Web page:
In English, many things are named after a particular country – but have you ever wondered what those things are called in those countries?
transitive verbwagged, wagging
1(tail) menear(tail) moverhe wagged his finger at her — le hizo un gesto admonitorio con el dedo
- I collect the morning paper and my two mutts greet me, their tails wagging back and forth in a frenzy.
- Kero got up, tongue hanging from the side of his mouth as he pranced over to her, his small tail wagging back and forth rapidly.
- And now Fizz is about to set tails wagging having been nominated for the Woman's Best Friend award in a canine competition.
- Family dog greets me with tail wagging manically.
- And in the meantime, Chuck is going bananas, his tail wagging like a crazed propeller, his face the most precious combination of anticipation and curiosity.
- The climbers soon ski up to us, red plastic sleds wagging like tails behind them.
- You can see quite clearly when the puppy is wagging its tail.
- At the sight of us, they all begin to bark, tails wagging in instant happiness.
- When my eyes meet hers, her tail starts to wag excitedly, but she dares not move her body in fear of spoiling the moment.
- His tail began to wag as I scratched behind his ears.
- Then I come back, and the tails wag so hard that it begins with the middle of their dog bodies.
- Diane barks and wags her bushy tail in happiness as she jumps on Louis Crawford's lap in the van and she licks his face with love and a little slobber.
- Poppy's tail was wagging at a rate only expected at top international competition level, so I knew that whatever it was, it was an animal.
- The Carmichaels walk down the path with three other dogs, their skeletal tails wagging furiously.
- The puppy sniffed his hand cautiously and immediately his tail began to wag.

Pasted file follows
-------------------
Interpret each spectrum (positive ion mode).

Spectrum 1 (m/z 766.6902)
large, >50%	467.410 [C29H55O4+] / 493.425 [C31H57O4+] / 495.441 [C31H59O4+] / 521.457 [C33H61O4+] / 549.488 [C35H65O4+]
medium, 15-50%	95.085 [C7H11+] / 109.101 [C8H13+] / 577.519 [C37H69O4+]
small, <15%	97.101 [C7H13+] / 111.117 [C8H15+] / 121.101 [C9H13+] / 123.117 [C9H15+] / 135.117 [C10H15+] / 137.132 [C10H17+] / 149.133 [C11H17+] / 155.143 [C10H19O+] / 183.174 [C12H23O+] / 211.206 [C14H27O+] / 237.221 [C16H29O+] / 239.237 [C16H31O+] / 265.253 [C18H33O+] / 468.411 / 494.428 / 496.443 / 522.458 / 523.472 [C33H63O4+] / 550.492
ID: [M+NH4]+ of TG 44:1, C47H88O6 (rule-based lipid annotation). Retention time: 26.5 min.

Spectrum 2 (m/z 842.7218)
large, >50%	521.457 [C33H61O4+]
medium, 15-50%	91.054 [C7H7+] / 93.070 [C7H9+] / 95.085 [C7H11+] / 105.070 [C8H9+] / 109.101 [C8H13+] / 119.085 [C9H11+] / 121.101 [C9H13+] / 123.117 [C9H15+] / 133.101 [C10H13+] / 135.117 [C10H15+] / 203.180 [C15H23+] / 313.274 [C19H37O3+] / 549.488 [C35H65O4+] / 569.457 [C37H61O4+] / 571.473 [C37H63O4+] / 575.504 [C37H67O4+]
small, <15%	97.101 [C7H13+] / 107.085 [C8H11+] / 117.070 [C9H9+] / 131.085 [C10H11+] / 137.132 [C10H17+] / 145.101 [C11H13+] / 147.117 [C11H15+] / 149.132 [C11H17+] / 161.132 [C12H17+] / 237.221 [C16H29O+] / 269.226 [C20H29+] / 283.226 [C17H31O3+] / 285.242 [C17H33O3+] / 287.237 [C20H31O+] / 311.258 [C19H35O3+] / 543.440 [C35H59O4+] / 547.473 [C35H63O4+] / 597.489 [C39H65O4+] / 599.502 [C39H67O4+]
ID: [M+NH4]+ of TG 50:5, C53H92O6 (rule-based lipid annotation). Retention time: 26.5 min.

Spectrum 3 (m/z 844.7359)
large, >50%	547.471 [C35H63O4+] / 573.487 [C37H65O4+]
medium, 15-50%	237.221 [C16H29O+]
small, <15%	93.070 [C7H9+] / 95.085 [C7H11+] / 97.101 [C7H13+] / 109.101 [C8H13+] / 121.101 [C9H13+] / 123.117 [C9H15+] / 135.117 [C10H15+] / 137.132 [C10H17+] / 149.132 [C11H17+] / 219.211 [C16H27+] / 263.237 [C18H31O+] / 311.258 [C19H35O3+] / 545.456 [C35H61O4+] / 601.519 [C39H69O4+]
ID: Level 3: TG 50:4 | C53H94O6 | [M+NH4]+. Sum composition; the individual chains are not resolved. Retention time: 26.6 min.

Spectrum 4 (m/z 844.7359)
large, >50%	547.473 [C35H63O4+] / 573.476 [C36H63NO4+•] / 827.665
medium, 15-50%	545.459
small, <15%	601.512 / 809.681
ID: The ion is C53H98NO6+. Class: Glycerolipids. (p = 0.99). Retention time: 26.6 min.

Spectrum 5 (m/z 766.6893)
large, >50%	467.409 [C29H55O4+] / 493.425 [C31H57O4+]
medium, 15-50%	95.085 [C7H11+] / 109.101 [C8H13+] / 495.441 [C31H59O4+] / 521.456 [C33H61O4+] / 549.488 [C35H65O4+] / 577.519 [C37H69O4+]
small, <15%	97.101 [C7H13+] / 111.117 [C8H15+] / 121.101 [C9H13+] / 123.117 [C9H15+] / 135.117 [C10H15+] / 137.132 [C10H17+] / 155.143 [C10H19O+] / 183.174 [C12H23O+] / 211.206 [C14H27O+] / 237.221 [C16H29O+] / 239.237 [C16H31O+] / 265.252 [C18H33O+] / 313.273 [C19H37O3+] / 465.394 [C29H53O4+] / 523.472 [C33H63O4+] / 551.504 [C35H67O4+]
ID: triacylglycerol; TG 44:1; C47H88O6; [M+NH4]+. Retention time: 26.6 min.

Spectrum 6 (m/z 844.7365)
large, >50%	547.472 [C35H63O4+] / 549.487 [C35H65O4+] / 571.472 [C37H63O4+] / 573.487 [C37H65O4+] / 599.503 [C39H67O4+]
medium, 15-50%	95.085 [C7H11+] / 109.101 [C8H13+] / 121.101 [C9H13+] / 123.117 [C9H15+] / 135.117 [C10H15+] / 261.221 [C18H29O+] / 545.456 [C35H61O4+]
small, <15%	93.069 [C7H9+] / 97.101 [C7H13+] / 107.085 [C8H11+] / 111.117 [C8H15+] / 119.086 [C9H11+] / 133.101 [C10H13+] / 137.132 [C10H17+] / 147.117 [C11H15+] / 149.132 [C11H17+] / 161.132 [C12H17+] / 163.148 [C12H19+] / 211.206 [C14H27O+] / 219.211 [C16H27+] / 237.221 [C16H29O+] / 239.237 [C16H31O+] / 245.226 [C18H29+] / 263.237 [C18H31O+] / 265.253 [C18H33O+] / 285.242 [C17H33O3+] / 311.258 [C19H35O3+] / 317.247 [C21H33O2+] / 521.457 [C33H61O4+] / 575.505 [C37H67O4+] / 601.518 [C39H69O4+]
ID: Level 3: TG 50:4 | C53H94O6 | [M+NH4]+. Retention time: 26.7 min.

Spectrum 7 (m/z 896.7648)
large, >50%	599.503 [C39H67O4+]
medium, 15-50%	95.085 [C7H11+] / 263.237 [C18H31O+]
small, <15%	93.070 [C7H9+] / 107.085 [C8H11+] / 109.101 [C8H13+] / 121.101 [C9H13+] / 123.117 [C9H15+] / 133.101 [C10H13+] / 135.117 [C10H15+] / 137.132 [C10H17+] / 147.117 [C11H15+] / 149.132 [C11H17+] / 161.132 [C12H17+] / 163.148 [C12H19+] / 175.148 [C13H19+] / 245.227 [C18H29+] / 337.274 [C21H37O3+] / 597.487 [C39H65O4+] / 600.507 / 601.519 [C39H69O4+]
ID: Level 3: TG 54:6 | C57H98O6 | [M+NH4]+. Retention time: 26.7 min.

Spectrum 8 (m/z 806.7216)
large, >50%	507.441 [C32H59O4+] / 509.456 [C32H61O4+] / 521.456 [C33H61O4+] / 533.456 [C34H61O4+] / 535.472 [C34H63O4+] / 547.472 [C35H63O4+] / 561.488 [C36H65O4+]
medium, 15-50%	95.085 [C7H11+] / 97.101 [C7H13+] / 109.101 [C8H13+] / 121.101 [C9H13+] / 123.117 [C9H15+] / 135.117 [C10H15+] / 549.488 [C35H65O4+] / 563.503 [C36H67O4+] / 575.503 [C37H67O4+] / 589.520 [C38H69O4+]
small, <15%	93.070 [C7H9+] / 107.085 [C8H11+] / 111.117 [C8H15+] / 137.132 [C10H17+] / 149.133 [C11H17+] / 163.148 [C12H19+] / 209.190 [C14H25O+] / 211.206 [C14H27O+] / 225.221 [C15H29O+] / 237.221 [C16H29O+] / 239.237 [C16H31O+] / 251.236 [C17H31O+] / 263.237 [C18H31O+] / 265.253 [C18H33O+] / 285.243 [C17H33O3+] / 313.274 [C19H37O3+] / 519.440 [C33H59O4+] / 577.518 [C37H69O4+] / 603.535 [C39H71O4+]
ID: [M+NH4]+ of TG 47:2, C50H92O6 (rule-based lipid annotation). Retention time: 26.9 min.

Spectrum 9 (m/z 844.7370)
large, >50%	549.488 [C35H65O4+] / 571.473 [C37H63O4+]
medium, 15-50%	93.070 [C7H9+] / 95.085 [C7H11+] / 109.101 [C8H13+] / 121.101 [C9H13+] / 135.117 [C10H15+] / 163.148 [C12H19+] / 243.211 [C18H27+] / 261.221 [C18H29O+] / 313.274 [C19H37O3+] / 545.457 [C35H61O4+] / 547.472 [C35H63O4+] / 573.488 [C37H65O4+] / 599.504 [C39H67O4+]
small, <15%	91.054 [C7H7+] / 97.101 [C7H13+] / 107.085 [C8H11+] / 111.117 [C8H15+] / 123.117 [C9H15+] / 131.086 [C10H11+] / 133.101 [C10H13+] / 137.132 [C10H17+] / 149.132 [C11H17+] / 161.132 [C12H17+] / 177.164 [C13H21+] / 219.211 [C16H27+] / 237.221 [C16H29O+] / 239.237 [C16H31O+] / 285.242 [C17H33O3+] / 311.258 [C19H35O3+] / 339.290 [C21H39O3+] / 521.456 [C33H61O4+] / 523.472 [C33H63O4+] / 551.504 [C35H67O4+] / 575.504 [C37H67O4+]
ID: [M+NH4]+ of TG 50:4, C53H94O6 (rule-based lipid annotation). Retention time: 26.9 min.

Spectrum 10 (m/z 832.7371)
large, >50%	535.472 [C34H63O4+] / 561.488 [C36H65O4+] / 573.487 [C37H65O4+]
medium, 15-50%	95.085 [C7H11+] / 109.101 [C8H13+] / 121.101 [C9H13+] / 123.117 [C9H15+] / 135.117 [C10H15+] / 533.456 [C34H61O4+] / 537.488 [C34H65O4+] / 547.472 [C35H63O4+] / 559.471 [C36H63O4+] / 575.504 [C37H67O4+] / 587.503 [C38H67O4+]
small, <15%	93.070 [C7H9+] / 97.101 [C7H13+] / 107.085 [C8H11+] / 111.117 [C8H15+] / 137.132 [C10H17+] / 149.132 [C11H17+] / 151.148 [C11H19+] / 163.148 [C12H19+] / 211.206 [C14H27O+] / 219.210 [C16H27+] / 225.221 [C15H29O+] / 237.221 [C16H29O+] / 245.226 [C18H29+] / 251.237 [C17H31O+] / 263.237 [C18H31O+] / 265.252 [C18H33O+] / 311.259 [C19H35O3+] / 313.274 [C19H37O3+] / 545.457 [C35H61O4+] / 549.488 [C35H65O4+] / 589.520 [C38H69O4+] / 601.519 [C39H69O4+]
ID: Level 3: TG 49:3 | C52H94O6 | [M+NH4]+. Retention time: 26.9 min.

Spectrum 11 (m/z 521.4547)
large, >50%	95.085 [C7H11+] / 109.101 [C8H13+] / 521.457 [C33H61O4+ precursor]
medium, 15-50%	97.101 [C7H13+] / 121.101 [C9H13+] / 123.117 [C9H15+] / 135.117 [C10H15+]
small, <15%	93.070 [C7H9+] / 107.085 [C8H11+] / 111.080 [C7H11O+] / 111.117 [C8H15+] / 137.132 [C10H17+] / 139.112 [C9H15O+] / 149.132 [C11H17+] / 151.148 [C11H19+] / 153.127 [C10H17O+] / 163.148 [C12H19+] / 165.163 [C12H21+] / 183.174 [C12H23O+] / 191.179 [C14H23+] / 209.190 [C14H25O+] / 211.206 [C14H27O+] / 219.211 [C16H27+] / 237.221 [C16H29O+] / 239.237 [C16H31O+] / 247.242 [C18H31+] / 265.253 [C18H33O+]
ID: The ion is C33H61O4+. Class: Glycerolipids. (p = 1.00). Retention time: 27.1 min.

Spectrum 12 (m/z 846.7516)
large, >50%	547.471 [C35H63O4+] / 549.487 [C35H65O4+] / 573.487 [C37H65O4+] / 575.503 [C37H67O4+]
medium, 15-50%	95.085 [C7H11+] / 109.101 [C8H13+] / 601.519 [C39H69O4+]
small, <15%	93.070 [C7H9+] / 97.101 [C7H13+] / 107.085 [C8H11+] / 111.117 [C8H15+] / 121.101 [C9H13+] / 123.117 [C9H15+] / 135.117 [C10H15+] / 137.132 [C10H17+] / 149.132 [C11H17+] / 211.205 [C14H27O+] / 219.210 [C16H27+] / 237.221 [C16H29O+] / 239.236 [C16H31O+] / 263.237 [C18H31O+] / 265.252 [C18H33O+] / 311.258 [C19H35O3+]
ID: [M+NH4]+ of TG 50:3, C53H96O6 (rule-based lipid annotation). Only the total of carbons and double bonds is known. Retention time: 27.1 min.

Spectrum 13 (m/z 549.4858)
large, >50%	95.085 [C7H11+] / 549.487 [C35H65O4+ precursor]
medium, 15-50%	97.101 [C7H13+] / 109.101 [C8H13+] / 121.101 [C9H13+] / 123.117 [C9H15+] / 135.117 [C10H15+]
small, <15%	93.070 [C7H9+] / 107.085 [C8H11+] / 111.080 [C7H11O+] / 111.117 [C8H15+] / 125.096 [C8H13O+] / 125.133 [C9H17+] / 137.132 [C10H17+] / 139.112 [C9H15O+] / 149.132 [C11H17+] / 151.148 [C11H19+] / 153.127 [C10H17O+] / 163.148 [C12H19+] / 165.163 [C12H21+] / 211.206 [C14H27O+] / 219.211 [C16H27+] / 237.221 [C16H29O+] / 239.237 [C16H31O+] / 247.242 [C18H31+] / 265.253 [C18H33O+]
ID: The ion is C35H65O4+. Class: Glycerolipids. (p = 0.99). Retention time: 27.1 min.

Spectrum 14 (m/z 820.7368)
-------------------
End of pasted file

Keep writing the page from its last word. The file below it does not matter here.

- Lucy was waiting by the door, tail wagging as always when we got home.
- Apparently tails are wagging over the show, as it has been renewed for another season.
- Her tail began to wag as he approached, and he cautiously dropped onto one knee before reaching to untangle her leash.
- Her tail wagged rapidly as she licked Kourin's face.
- Rex bounded back the way he had come, tail wagging.
intransitive verbwagged, wagging
1(tail) menearse(tail) moverse
1(of tail)the dog greeted us with a wag of its tail — el perro nos recibió meneando / moviendo el rabo
1(wit, joker)bromista masculine
- Janey was sure that it was a joke by the wags in the Forensics labs - well reasonably sure.
- One wag even implored referee Iain Heard to blow for full-time… at half-time.
- At one point a wag from the crowd shouted ‘Is there a footballer in the house?’
- The good thing about gallows humour is no matter how bad things get you can always find some wag ready to crack a joke.
- Some wags joked that the ‘9 on Nine’ panel looked like some sort of reality television show.
- wife or girlfriend of a sports player
English has borrowed many of the following foreign expressions of parting, so you’ve probably encountered some of these ways to say goodbye in other languages.
Many words formed by the addition of the suffix –ster are now obsolete - which ones are due a resurgence?
As their breed names often attest, dogs are a truly international bunch. Let’s take a look at 12 different dog breed names and their backstories.